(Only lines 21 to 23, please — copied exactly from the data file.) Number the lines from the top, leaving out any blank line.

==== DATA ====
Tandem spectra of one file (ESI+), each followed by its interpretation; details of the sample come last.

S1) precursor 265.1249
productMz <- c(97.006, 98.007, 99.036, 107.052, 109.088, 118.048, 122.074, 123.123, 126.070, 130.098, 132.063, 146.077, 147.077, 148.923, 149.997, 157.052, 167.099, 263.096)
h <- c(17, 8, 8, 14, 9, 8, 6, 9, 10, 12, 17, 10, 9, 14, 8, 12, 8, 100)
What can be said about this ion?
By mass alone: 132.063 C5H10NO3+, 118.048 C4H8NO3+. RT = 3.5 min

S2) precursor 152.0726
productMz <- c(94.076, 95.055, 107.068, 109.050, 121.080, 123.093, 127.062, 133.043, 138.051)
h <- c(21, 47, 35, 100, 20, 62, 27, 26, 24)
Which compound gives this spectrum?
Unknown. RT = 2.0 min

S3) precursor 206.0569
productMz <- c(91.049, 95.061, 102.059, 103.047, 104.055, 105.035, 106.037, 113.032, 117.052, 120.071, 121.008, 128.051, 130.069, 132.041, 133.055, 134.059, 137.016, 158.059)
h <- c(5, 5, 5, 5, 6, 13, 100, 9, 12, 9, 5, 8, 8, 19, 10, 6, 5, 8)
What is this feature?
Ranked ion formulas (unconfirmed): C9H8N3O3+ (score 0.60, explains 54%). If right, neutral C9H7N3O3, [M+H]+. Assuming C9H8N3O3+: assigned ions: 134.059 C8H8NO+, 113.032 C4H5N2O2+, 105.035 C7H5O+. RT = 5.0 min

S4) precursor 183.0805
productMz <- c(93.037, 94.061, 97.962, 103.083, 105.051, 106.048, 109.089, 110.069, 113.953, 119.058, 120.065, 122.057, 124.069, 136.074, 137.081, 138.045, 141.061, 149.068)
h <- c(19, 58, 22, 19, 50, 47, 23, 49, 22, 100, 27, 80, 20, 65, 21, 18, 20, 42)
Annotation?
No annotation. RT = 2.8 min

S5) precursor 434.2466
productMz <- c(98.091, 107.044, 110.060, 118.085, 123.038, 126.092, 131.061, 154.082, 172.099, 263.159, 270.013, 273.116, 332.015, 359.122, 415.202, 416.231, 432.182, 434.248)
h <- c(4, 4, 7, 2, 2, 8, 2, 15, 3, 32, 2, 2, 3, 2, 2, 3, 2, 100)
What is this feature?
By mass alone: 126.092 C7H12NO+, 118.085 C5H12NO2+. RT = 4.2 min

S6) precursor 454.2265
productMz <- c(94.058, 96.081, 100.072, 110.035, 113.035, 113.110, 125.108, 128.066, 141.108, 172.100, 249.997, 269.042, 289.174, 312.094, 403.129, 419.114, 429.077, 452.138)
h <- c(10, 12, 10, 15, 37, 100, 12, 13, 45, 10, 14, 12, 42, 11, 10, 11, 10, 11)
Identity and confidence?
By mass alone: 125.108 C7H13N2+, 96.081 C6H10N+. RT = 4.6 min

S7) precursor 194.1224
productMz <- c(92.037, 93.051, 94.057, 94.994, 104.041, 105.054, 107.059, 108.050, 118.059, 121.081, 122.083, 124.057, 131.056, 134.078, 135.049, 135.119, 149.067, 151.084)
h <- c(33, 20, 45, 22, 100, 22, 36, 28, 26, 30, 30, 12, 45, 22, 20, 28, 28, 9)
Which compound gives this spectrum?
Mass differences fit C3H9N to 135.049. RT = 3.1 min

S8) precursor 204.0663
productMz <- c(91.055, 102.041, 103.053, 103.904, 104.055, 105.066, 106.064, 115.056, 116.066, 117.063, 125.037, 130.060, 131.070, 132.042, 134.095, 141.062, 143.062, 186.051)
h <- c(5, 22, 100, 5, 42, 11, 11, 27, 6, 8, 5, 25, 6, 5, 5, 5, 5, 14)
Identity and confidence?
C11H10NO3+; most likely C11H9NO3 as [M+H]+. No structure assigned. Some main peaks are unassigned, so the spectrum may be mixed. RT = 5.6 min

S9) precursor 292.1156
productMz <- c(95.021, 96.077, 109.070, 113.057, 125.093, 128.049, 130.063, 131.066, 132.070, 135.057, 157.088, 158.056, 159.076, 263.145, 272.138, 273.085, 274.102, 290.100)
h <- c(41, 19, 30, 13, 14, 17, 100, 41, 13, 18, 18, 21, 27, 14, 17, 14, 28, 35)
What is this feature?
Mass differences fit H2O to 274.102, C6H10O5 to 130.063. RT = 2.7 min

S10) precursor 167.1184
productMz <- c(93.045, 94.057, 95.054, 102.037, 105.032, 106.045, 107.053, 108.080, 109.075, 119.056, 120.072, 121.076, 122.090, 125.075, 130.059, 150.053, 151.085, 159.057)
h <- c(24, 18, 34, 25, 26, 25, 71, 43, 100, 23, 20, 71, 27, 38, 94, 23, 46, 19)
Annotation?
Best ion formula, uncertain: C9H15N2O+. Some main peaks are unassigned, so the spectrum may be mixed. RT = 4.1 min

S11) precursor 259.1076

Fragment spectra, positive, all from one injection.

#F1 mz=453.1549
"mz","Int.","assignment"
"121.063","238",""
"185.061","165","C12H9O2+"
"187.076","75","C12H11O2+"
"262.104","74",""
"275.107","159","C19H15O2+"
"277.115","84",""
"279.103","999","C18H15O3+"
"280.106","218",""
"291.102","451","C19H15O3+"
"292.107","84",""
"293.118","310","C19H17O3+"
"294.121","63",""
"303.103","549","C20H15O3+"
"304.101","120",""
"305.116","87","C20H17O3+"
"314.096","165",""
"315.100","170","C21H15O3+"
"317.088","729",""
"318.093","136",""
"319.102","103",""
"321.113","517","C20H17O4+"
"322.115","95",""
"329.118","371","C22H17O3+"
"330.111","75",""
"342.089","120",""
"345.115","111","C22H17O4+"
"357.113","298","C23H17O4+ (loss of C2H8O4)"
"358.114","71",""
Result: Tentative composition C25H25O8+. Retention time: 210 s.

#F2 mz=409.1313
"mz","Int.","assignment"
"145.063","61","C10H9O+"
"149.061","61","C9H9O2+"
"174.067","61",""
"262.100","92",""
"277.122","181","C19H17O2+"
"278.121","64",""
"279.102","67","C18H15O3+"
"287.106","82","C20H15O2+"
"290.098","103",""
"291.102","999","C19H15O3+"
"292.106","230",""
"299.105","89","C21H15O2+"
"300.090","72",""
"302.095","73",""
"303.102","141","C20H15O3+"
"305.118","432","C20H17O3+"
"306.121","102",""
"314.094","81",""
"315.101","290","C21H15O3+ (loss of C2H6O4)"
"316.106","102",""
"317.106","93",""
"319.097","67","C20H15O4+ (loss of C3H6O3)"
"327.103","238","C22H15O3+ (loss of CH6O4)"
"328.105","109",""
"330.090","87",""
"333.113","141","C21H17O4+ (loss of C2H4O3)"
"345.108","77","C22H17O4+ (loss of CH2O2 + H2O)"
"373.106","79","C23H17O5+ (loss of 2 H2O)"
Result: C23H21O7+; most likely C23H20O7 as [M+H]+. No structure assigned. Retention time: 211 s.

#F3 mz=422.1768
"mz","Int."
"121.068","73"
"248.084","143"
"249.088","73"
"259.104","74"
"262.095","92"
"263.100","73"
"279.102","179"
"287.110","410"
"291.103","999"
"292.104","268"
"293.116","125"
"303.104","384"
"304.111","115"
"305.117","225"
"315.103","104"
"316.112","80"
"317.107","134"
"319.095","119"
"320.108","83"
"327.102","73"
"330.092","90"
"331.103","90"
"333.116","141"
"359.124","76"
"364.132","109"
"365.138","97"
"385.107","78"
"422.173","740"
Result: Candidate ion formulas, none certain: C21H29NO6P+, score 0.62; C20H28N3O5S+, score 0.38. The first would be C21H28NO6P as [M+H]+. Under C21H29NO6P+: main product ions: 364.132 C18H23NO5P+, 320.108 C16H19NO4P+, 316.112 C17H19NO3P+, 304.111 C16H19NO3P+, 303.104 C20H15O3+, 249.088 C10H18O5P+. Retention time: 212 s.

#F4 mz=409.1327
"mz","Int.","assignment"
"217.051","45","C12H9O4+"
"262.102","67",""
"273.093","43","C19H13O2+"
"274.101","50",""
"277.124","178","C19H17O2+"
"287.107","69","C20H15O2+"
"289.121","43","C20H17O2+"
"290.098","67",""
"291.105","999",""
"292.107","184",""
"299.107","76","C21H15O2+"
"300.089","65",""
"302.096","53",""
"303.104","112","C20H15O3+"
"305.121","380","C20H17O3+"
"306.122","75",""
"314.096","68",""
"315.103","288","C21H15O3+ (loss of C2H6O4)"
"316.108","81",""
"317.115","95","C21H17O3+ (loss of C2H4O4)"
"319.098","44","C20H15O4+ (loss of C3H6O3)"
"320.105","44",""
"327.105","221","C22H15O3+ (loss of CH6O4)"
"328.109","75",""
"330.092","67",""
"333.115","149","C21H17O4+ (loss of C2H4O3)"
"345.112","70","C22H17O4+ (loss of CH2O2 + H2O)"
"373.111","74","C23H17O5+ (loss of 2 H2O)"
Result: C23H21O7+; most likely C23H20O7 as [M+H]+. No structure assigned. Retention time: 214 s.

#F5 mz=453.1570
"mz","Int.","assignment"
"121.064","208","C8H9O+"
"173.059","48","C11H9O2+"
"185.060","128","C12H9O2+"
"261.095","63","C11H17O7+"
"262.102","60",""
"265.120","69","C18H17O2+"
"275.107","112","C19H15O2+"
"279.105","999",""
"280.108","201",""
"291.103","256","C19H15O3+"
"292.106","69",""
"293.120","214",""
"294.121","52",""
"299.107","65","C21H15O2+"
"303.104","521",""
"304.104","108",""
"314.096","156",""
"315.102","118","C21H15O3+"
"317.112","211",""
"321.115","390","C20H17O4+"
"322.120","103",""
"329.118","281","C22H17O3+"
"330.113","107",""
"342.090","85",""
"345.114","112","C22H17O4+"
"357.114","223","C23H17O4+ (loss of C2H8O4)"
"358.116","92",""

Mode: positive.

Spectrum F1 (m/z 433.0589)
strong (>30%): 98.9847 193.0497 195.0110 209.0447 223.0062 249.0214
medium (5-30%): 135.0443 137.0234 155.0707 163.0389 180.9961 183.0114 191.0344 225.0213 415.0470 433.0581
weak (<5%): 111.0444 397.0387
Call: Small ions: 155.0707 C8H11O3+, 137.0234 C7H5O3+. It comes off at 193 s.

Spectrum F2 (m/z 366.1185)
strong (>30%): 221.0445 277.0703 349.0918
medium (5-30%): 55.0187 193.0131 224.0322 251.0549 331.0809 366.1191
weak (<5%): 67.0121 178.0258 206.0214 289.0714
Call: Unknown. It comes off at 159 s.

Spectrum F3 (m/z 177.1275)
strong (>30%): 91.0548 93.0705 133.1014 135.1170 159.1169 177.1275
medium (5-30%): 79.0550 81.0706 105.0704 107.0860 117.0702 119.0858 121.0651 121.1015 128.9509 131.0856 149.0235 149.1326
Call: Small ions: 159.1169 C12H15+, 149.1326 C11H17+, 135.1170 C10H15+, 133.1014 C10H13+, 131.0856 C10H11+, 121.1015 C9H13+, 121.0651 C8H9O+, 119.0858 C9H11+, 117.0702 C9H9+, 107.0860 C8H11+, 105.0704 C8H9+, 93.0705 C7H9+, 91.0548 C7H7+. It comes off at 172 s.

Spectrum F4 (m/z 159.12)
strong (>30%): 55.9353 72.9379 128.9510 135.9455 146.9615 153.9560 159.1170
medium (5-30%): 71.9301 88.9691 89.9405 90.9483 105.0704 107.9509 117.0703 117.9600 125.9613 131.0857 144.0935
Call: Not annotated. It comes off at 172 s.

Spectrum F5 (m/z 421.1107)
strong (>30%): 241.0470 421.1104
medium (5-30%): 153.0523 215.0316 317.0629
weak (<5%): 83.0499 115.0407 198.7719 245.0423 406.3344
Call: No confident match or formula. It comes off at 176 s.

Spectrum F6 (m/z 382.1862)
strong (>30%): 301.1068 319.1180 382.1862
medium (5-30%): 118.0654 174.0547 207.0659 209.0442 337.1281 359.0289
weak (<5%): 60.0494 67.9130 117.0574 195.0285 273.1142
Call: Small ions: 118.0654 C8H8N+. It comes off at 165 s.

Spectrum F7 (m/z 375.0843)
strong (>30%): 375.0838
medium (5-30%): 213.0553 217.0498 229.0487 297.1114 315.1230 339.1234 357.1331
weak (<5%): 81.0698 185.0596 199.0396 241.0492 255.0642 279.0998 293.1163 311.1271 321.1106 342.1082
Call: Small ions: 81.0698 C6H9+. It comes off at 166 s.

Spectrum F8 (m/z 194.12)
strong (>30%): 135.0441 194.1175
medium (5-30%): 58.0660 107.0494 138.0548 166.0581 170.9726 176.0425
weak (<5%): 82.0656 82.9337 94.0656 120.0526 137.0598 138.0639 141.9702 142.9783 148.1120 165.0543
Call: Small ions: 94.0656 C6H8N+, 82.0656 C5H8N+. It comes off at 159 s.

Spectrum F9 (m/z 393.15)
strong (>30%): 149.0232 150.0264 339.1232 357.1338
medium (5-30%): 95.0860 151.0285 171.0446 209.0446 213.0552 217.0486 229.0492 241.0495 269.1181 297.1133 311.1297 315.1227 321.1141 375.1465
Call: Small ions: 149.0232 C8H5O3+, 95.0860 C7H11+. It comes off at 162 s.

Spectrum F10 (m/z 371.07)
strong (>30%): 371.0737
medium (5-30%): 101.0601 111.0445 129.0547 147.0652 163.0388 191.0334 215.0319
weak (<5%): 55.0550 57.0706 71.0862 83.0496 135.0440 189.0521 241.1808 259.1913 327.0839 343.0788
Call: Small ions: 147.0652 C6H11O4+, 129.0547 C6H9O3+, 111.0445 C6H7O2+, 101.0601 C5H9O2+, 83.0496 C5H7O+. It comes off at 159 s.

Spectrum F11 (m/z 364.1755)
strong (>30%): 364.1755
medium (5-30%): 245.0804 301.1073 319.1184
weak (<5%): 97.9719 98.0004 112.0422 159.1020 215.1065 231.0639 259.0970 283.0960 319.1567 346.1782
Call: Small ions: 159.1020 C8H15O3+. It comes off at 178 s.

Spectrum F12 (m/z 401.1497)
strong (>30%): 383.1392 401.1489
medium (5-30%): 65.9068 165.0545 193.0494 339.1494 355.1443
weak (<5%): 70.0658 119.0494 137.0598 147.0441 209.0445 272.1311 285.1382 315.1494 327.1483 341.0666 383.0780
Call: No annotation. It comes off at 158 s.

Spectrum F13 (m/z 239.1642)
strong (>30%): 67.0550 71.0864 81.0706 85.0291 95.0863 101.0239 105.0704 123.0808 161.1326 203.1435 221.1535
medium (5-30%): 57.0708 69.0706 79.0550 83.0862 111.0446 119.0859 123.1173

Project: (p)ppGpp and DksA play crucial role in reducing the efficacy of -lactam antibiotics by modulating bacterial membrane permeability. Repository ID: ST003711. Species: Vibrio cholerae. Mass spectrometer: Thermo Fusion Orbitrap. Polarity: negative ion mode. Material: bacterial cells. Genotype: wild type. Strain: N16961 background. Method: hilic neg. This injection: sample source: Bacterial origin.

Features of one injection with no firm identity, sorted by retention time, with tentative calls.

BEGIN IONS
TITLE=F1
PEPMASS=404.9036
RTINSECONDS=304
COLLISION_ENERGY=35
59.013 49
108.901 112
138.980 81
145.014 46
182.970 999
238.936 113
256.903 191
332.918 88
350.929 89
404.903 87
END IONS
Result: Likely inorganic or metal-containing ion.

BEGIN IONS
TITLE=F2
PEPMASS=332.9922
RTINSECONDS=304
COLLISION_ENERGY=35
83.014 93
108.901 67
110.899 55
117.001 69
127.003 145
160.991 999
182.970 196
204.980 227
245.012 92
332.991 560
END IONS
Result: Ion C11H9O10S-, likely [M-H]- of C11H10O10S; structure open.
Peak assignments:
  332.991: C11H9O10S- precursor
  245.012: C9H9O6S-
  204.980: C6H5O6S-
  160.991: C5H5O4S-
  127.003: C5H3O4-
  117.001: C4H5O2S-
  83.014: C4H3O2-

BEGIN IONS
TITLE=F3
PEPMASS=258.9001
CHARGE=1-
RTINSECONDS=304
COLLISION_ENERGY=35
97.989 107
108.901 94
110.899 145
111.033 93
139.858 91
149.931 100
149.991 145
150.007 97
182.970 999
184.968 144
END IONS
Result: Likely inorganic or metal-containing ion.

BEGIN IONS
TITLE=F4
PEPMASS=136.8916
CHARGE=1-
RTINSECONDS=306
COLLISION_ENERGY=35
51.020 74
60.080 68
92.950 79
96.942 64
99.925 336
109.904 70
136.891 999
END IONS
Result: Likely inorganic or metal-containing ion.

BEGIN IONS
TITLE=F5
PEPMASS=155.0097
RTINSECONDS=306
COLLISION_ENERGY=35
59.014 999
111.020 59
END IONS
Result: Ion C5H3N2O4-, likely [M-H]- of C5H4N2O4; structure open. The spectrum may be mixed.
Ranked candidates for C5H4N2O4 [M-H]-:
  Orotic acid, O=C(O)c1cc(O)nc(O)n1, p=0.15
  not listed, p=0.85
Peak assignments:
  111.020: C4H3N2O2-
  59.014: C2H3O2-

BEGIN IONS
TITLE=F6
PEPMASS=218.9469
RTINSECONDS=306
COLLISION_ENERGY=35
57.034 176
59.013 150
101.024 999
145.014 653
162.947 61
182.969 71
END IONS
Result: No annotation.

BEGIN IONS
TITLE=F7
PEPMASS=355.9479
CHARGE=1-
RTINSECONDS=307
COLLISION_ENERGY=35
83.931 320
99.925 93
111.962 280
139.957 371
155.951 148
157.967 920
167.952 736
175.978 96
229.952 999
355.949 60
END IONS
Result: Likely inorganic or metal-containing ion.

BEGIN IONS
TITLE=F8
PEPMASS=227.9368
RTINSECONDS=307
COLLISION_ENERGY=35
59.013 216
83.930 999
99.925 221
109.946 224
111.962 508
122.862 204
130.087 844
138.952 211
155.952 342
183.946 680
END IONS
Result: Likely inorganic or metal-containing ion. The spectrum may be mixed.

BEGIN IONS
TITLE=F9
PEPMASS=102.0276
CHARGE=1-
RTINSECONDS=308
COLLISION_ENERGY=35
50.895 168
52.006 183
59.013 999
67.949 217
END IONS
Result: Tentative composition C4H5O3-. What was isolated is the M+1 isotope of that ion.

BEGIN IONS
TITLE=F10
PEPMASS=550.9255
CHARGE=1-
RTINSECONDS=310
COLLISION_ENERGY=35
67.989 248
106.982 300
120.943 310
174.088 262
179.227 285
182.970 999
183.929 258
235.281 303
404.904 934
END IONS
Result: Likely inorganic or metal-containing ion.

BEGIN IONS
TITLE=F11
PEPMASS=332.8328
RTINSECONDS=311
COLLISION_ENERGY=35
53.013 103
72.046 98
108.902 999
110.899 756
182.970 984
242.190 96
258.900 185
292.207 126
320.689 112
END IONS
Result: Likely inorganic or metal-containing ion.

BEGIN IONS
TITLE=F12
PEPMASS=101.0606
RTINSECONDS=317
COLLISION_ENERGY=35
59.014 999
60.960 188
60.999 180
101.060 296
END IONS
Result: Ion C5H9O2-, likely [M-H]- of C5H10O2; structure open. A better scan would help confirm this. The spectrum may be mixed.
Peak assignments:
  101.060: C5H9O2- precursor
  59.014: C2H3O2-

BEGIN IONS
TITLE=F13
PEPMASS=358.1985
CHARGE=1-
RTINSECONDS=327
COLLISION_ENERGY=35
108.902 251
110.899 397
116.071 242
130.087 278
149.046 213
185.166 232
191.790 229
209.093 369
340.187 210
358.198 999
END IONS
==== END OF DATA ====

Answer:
No annotation. RT = 2.8 min

S5) precursor 434.2466
productMz <- c(98.091, 107.044, 110.060, 118.085, 123.038, 126.092, 131.061, 154.082, 172.099, 263.159, 270.013, 273.116, 332.015, 359.122, 415.202, 416.231, 432.182, 434.248)